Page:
It’s an undeniable fact that music transcends many boundaries; cultural, language, geographical and so forth.
The latter, in these pandemic dominated days, has become, most understandably, more of a barrier of late but even in these troubled times music crosses nations and seas alike.
Thus, ‘Edge of The World’ the debut long-player from Danish melodic hard-rocking quartet Silvera landed with a tuneful thump in my inbox.
There’s a fine tradition of metal hailing from this kingdom; including the likes of D*A*D, Mercyful Fate, Pretty Maids, Mike Tramp (ex-White Lion) and, latterly, those fine rock n’ rolling metallers Volbeat.
Led by the latter many aspiring rockers like Black Oak County, Lucer, Pectora and Junkyard Drive are emerging. Silvera can be, most confidently, added to this list.
From signaling their collective intent with the initial hammer beats, atop growling guitars, of opening track ‘Alive’ through to the closing atmospheric riffs of ‘Promise’ Silvera are on a mission to deliver.
Contained within are eleven tracks that envelop the listener in a protective shroud ensuring the passage of time is halted for the album’s entirety thereby ensuring complete focus.
Following those heavy intro beats ‘Alive’ bursts forth with a twin six-string assault partnered with a solid as you like rhythm section. A chorus of Herculean strength elevates to enable a smooth transition to solo worthy of the Norse gods.
Following this fine opening track a parallel furrow is ploughed with the following track ‘Something Else’; a stadium-ready rocker, complete with moments of sensitivity. that falls somewhere close to Nickelback.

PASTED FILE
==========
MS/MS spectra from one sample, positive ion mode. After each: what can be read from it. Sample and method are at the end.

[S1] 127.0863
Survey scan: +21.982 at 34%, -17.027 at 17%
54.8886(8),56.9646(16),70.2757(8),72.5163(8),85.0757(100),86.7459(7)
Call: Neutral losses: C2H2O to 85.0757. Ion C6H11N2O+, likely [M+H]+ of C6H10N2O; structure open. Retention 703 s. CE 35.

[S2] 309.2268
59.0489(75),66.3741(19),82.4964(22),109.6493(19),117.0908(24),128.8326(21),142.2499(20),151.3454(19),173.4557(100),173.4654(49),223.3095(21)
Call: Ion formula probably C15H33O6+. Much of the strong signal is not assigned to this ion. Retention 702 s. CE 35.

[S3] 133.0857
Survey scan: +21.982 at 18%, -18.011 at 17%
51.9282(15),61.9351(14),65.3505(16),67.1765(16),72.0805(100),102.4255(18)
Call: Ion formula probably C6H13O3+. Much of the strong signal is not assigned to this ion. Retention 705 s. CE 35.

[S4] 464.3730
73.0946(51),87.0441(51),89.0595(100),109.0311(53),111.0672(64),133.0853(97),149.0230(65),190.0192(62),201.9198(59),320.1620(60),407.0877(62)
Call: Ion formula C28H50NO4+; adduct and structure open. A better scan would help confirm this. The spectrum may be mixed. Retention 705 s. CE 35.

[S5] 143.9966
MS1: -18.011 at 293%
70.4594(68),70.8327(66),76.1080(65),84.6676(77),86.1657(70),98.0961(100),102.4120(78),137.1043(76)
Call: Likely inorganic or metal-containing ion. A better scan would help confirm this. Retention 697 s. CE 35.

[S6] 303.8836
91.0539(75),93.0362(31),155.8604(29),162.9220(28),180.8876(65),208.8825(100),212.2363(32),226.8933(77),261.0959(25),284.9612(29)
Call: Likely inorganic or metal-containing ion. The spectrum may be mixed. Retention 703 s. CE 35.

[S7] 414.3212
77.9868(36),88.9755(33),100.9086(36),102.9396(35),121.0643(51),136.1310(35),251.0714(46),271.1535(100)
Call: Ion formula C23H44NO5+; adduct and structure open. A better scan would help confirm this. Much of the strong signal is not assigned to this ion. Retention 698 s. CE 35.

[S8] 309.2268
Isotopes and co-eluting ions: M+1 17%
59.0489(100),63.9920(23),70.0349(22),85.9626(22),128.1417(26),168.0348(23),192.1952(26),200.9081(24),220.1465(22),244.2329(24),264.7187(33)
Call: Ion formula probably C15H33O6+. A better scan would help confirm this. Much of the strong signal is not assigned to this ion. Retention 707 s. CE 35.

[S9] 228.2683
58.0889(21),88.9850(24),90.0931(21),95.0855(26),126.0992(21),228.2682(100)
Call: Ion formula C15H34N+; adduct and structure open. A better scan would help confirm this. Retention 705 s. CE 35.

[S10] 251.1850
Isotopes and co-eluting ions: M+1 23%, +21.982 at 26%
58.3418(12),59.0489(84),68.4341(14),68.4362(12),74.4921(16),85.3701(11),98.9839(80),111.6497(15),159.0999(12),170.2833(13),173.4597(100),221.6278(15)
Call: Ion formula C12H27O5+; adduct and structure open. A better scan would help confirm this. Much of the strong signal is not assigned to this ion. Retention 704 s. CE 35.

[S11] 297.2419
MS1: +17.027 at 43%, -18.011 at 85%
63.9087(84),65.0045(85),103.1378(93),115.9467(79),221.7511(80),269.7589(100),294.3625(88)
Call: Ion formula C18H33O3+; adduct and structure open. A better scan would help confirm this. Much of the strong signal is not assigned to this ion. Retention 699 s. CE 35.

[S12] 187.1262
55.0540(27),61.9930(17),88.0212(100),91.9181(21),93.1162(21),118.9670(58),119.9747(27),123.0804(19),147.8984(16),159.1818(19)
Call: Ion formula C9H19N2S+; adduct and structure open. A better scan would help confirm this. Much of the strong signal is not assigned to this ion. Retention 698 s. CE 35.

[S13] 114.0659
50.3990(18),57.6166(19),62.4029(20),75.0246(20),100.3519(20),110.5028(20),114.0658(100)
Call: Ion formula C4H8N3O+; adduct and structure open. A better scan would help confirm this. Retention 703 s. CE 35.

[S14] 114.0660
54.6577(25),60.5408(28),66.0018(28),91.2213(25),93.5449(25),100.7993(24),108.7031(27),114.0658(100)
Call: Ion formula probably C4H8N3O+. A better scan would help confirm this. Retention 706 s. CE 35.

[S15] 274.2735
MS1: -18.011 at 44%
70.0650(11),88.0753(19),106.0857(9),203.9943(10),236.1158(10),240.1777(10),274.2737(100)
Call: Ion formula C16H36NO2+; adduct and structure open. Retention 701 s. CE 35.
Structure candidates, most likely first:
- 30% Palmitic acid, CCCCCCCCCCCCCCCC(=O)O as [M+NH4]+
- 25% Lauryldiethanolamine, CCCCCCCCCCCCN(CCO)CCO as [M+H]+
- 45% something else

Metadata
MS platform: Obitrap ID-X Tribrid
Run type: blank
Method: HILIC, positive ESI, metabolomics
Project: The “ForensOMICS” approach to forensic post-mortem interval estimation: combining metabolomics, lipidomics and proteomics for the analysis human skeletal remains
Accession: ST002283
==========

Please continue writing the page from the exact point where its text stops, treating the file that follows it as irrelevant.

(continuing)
A gentler perspective is demonstrated in title track ‘Edge of the World’ as Silvera ease the pace a little.
Variance is a good thing as the band spread their wings to soar high with an anthemic chorus, a slick solo and one heck of a hook. These chaps have tapped into the same successful rock n’ roll formula that Those Damn Crows have been successfully exploiting.
The collective foot accelerates hard in the opening pacy riffs of ‘No Air’; riffs that wouldn’t be out of place upon either of The Crows’ two albums. Twenty odd seconds in and the riff abruptly halts.
Plummeting the listener freefalling to the ground before being skillfully plucked to safety by the stunning vocals of frontman Michael Krogh as the track recommences its upwards trajectory.
Raising heart-rates with a thumping rhythm and a chorus that will be in your subconcious before you realise. Quick punchy hooks that deserve a large audience.
Amongst such evenly spread high levels of quality it speaks volumes that there is a stand-out track; in the epic ‘Everything We Are’ Silvera serve up that particular dish.
Krogh’s gravelly vocals are complemented with the crystal-clear vocals of Kobra Paige (of Canadian metallers Kobra and The Lotus) that gives this track a gothic / symphonic tone.
Layered atop a foundation of the duel six-strings of Krogh and Simon Krabbesmark and cemented by a strong, unerring beat provided by bassist Rasmus Lindegård Hovde and drummer Jens Gade this is faultess rock.
The opening riffs of ‘Generation Z’ are redolent of Swedish melodic metal outfit ‘Rexoria’; twin guitars to the fore in a classy metal vein. There’s no doubt of the influence of Volbeat upon the output, especially in ‘Light In Life’ where there’s more than an edge of Michael Poulsen in the vocal department.
The power of Alter Bridge and Black Stone Cherry continues forth in ‘The Reckoning’ as the beast continues to snarl and growl with aplomb.
Heartfelt rocker ‘Filling The Void’, complete with quirky sing-a-long chorus, has Silvera finding a median in terms of style.
The interjection of power-ballad ‘On My Feet’ allows for a gathering of breath prior to closing number ‘Promise’ with which the band goes out with a sizeable rock n’ roll explosion.
Blending together elements of Black Stone Cherry, Alter Bridge, Nickelback and Volbeat into a powerful maelstrom that snarls and claws at the inner soul whilst, conversely, soothing and caressing simultaneously.
With chunky, meaty riffs and rhythms to die for coupled with majestically soaring licks all melded together with infectious choruses and hooks this is a slick, mature production that will appeal broadly.
There’s more than a passing resemblence to high-flying Welsh rockers Those Damn Crows within, there’s a brightly burning light for the future. Silvera by name, ‘platinuma’ by output.
Review by Gary Spiller for MPM